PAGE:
• Personal flag of Queen Elizabeth II.svg 1971 – 1998: Dame of Justice of the Most Venerable Order of the Hospital of St John of Jerusalem (DStJ)
    • 1998 – : Dame Grand Cross of the Most Venerable Order of the Hospital of St John of Jerusalem (GCStJ)
  • Flag of Scotland 2000 – : Lady of the Most Ancient and Most Noble Order of the Thistle (LT)

Decorations </dt>

Foreign honours </dt>

  • Flag of Finland 1969 – : Commander Grand Cross of the Order of the White Rose of Finland
  • Flag of Japan 1971 – : Grand Cordon of the Order of the Precious Crown

Honorary degrees </dt>

Honorary military appointments

File:Trooping the Colour, Saturday June 16th 2007.jpg
The Princess Royal on the balcony of Buckingham Palace (in uniform, far right.)
The Princess Royal passes behind the Princess Anne Banner at a parade for the 75th anniversary of the Royal Australian Corps of Signals, 5 July 2000.

As with other senior royals, Princess Anne holds a number of honorary appointments in the armed forces of several Commonwealth realms. In 2002, she became the first non-reigning woman to attend a funeral in uniform when she wore that of the Royal Navy at the funeral of her grandmother, the Queen Mother.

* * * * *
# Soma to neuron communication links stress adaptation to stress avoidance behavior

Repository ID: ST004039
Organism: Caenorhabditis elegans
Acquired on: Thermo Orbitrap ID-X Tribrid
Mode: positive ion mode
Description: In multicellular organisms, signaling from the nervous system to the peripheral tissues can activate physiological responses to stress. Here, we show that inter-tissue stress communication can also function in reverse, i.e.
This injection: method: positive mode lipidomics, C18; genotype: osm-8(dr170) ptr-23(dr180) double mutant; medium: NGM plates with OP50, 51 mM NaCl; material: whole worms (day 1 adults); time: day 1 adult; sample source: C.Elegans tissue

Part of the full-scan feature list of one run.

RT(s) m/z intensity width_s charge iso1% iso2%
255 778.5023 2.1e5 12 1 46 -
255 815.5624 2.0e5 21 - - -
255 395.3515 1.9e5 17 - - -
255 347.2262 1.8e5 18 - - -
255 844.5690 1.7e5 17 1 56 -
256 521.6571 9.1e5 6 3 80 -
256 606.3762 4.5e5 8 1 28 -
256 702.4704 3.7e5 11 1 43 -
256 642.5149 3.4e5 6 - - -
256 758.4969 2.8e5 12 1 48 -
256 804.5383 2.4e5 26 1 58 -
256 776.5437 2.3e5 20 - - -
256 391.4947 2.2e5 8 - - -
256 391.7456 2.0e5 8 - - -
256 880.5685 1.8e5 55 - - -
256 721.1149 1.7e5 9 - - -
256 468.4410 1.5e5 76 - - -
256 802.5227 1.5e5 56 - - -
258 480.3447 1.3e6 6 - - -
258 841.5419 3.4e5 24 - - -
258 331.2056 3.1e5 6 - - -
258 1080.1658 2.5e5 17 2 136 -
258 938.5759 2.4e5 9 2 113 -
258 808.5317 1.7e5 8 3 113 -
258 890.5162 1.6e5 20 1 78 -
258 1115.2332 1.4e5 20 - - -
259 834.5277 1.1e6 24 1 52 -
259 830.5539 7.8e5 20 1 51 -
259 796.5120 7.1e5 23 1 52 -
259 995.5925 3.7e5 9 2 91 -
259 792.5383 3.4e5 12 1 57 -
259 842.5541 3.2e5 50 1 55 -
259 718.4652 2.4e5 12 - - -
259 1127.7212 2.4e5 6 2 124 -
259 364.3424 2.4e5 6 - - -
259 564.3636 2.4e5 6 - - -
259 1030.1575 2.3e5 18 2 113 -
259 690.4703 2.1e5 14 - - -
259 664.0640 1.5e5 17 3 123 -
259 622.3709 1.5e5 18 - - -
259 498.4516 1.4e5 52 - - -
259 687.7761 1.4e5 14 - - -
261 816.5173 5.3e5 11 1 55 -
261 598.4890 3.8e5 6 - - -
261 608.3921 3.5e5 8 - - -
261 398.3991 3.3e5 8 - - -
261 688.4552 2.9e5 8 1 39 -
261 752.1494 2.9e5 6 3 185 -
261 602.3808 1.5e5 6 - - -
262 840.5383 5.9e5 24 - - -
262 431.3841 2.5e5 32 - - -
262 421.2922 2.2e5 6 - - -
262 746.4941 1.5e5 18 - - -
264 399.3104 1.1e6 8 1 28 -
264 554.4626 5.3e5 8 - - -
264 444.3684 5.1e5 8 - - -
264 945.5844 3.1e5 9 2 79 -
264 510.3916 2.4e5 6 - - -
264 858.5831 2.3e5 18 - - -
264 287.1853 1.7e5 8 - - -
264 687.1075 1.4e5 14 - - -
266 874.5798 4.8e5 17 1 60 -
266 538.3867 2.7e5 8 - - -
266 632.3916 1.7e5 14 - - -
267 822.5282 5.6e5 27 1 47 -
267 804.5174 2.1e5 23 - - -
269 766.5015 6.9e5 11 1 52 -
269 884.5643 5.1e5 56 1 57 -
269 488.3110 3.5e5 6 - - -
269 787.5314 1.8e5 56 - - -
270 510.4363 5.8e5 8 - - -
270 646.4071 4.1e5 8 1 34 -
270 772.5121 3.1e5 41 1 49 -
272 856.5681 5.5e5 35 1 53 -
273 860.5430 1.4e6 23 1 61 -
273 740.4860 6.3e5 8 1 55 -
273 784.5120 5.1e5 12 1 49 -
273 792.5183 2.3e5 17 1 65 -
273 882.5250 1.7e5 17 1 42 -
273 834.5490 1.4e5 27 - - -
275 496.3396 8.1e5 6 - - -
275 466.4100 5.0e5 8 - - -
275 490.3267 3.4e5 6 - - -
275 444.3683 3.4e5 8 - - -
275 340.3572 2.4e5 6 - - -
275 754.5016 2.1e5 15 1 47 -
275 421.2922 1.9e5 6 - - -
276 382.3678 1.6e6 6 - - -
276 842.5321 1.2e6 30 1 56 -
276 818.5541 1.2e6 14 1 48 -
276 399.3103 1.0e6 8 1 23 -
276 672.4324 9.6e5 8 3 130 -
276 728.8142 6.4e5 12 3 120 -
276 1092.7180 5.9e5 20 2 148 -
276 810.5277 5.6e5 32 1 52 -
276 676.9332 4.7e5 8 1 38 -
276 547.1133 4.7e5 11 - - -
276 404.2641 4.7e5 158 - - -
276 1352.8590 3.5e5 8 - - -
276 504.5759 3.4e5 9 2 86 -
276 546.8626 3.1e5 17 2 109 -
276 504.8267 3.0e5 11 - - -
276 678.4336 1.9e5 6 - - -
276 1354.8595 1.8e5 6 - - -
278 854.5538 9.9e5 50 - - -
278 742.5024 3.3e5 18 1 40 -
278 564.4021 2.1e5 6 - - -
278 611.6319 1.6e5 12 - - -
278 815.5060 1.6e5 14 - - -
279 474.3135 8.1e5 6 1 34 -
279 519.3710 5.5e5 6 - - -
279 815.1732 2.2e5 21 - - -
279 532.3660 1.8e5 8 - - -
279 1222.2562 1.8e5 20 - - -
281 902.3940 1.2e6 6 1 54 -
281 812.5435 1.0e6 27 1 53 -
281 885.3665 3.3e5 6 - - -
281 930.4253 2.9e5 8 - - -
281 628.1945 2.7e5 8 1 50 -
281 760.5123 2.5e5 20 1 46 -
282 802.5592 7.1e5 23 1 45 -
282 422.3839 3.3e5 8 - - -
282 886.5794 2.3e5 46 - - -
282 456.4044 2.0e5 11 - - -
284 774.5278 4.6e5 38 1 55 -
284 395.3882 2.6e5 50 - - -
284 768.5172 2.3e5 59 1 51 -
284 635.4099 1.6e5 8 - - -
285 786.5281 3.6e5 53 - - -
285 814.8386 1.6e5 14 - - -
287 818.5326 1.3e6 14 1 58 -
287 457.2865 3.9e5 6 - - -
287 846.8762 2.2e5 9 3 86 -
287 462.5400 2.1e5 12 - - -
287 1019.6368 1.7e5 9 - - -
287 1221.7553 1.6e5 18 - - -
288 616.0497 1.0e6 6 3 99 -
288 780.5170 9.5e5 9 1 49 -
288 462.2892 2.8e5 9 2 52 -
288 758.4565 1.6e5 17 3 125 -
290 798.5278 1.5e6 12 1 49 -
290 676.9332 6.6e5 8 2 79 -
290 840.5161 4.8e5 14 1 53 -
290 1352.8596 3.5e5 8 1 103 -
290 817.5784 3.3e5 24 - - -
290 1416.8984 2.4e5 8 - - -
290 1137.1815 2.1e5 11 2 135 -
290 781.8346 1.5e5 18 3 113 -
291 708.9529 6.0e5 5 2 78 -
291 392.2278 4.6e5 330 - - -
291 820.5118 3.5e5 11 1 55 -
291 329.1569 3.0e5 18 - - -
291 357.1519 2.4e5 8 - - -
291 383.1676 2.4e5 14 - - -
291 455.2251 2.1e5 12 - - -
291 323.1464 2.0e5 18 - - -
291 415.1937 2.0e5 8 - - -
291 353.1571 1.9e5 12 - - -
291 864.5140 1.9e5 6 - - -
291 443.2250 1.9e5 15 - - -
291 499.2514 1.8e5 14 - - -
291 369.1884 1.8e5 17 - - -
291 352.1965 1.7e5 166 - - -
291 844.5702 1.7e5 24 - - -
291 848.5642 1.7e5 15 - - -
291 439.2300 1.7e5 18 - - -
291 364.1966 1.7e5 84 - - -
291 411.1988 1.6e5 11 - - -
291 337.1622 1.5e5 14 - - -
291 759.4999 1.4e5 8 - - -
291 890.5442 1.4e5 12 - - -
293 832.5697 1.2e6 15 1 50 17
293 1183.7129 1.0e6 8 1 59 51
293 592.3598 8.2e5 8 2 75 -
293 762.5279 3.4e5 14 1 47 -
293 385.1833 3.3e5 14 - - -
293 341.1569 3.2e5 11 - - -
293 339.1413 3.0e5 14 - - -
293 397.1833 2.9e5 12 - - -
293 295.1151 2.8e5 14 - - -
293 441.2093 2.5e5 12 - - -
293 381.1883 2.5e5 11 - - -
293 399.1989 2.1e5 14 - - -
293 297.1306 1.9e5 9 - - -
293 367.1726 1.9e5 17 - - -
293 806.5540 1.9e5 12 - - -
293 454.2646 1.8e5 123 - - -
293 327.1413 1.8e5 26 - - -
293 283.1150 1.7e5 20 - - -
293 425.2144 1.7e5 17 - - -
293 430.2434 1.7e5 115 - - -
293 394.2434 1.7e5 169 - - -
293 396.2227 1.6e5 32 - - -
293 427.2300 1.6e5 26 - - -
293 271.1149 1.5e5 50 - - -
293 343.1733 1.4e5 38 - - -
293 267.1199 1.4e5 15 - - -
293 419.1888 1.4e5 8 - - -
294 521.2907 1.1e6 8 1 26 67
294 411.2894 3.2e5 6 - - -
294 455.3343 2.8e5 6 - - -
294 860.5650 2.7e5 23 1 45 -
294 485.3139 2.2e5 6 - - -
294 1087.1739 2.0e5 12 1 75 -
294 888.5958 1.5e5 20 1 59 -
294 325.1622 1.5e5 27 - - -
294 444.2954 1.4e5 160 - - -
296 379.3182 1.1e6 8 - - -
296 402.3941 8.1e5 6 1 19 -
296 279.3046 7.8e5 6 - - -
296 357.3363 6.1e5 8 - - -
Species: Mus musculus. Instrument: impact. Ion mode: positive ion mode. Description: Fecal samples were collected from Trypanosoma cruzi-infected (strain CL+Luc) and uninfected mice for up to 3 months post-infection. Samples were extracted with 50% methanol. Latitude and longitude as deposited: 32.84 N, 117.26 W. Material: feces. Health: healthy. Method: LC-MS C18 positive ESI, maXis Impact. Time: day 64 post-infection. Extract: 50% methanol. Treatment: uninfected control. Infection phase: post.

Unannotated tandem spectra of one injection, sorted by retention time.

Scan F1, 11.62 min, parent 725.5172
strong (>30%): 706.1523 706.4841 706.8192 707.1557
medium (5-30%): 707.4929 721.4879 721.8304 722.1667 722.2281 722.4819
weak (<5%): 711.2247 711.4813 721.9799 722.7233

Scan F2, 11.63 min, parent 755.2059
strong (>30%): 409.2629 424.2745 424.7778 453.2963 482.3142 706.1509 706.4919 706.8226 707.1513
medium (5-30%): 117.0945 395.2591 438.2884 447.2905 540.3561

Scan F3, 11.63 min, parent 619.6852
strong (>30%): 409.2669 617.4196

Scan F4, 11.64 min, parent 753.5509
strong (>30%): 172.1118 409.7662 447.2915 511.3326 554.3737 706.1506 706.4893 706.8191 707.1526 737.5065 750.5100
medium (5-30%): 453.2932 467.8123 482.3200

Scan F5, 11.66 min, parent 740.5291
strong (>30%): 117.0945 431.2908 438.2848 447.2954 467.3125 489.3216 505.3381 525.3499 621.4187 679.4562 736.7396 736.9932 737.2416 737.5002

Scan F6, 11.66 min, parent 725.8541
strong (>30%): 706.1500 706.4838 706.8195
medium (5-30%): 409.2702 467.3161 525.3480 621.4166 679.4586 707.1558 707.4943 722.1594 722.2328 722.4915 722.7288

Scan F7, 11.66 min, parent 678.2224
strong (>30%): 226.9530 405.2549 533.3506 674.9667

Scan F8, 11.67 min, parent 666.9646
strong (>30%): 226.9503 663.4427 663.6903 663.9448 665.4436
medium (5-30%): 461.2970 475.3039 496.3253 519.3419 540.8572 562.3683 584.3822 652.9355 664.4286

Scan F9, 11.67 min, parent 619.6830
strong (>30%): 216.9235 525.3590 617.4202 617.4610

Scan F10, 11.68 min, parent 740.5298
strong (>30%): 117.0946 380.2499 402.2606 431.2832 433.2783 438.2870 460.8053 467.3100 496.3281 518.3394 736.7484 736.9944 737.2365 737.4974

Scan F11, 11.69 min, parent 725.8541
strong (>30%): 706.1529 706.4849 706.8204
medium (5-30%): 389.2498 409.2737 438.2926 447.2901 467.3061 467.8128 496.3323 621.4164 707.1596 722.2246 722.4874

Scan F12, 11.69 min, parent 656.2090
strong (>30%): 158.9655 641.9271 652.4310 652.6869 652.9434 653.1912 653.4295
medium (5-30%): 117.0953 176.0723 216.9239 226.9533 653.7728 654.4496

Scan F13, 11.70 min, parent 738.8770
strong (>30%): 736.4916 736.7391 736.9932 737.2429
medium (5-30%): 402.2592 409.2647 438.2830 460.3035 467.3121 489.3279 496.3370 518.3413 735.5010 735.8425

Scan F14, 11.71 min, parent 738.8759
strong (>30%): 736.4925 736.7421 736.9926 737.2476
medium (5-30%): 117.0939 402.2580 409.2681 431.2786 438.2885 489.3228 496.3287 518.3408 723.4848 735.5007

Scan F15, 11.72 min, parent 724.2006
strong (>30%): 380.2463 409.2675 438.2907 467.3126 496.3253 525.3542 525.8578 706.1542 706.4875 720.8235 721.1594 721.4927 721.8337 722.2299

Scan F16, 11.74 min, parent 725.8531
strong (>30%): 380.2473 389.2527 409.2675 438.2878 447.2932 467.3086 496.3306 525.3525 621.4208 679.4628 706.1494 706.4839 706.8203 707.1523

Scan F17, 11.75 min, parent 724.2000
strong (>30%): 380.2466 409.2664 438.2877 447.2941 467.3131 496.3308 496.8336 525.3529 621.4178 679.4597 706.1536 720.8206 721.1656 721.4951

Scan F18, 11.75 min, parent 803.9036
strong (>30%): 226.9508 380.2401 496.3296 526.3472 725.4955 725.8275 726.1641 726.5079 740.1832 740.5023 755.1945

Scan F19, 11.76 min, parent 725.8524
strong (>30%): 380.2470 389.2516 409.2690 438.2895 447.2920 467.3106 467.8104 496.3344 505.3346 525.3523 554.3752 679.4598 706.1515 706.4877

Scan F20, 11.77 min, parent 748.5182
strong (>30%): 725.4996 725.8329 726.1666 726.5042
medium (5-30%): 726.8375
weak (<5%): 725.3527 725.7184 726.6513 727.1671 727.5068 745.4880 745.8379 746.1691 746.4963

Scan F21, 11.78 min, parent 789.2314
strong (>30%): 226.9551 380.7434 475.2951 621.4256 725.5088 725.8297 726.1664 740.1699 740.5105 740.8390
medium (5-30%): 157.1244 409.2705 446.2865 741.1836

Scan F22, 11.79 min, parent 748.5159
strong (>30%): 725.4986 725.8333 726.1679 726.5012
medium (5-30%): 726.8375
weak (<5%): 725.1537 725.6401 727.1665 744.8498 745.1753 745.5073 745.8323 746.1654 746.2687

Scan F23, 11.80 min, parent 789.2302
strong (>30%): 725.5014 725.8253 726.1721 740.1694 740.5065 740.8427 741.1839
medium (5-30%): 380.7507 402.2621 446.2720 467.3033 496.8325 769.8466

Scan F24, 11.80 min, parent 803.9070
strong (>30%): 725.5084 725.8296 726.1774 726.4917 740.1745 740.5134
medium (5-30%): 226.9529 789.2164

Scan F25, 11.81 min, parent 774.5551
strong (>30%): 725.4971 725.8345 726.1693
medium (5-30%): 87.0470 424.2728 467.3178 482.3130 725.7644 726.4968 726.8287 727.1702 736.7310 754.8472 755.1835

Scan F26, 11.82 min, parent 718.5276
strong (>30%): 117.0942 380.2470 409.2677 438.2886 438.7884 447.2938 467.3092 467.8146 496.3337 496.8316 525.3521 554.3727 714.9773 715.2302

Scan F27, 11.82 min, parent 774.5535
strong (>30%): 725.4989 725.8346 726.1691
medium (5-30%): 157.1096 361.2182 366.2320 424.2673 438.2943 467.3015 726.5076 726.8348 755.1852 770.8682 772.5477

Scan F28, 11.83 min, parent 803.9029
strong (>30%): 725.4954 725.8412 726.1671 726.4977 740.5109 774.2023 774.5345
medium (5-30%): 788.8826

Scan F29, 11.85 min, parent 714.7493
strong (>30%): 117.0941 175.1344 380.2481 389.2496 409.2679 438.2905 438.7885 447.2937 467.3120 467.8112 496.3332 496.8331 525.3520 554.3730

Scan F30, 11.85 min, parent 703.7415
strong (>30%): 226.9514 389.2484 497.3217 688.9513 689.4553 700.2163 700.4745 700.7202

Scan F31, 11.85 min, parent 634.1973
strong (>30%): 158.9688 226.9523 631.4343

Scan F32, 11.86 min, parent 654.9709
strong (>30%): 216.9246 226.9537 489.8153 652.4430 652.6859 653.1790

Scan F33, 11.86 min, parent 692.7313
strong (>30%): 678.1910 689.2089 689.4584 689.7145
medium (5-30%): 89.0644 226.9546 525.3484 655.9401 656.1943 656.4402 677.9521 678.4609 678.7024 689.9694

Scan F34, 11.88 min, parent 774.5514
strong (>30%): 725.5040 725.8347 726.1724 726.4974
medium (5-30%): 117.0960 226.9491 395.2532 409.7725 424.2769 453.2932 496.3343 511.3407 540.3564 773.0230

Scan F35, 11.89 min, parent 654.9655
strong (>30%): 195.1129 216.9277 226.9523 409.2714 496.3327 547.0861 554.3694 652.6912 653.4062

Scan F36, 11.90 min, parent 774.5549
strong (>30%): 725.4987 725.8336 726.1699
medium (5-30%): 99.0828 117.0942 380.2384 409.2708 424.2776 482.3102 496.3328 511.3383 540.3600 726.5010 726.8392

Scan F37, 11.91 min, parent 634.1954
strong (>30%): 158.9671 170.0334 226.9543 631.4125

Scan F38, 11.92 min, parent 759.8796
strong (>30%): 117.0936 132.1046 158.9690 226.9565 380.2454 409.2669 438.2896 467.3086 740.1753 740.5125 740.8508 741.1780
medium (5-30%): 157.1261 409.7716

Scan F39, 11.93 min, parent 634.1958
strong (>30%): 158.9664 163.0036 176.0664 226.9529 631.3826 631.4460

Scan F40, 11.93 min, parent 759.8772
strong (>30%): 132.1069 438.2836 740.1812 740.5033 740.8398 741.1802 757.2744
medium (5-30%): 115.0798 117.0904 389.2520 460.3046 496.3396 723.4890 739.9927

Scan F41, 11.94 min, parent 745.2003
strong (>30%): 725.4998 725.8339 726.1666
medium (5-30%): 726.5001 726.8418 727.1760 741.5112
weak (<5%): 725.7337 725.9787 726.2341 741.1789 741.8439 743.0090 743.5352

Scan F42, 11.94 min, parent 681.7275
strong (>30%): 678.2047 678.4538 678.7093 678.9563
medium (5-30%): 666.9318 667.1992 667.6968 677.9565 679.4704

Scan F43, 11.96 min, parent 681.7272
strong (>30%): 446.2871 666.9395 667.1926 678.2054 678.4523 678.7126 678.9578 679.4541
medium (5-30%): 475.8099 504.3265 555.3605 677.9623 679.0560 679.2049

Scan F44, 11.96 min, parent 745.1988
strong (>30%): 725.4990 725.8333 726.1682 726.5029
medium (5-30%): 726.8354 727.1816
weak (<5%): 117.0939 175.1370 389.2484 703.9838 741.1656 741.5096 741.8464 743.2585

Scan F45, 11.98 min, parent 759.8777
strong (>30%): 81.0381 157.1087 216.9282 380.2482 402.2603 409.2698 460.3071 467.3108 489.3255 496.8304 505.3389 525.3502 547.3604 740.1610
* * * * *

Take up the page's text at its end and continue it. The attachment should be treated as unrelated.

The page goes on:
Anne is of the following regiments, corps, and branches:

Flag of Australia Australia </dt>

Flag of Canada Canada </dt>

  • Flag of Canada Colonel-in-Chief of the 8th Canadian Hussars (Princess Louise's)
  • Flag of Canada Colonel-in-Chief of the Communications and Electronics Branch

Template:Country data NZ New Zealand </dt>

Flag of United Kingdom United Kingdom </dt>

  • Flag of United Kingdom Commandant-in-Chief of the First Aid Nursing Yeomanry (Princess Royal's Volunteer Corps)








Peter Phillips 15 November 1977 17 May 2008 Autumn Kelly
Zara Phillips 15 May 1981


  1. 1.0 1.1 1.2 "The Royal Family > Members of the Royal Family > HRH The Princess Royal > Early Life and Education". Buckingham Palace. http://www.royal.gov.uk/output/Page5598.asp. Retrieved 2008-10-20.